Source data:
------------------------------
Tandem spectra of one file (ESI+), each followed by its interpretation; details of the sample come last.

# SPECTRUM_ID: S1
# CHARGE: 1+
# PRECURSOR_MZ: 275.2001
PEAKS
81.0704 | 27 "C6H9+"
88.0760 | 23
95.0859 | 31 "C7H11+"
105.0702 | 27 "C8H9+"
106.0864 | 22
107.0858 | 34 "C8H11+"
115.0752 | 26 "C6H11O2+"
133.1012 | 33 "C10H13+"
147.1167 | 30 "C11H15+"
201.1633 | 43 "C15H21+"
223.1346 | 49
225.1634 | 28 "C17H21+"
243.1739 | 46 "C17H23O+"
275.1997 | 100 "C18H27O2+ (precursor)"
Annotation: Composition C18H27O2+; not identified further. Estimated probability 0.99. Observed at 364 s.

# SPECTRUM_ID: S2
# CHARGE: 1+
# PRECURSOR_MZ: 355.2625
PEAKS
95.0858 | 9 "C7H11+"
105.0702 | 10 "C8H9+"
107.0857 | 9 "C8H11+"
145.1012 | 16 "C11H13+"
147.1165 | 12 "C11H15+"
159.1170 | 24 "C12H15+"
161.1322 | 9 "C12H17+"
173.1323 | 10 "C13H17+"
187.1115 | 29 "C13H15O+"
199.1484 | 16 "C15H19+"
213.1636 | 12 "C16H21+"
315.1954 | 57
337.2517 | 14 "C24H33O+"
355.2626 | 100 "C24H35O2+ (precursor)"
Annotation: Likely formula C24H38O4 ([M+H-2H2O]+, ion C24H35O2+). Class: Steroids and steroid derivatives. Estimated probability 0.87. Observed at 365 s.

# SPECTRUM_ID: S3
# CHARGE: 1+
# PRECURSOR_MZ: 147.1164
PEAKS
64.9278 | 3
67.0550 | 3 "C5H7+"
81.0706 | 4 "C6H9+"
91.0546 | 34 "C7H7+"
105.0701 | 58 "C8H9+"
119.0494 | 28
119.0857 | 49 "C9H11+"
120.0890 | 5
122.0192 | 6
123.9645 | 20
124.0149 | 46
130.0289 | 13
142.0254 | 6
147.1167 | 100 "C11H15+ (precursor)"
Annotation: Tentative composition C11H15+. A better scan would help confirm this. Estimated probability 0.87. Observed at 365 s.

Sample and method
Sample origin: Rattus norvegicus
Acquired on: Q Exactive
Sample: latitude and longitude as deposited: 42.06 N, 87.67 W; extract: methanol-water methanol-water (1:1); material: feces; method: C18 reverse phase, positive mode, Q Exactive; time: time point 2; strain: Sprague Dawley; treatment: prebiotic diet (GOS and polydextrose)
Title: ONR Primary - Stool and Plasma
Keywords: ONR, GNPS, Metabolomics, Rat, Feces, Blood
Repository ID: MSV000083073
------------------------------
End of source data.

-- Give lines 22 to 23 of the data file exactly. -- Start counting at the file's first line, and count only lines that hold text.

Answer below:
# CHARGE: 1+
# PRECURSOR_MZ: 355.2625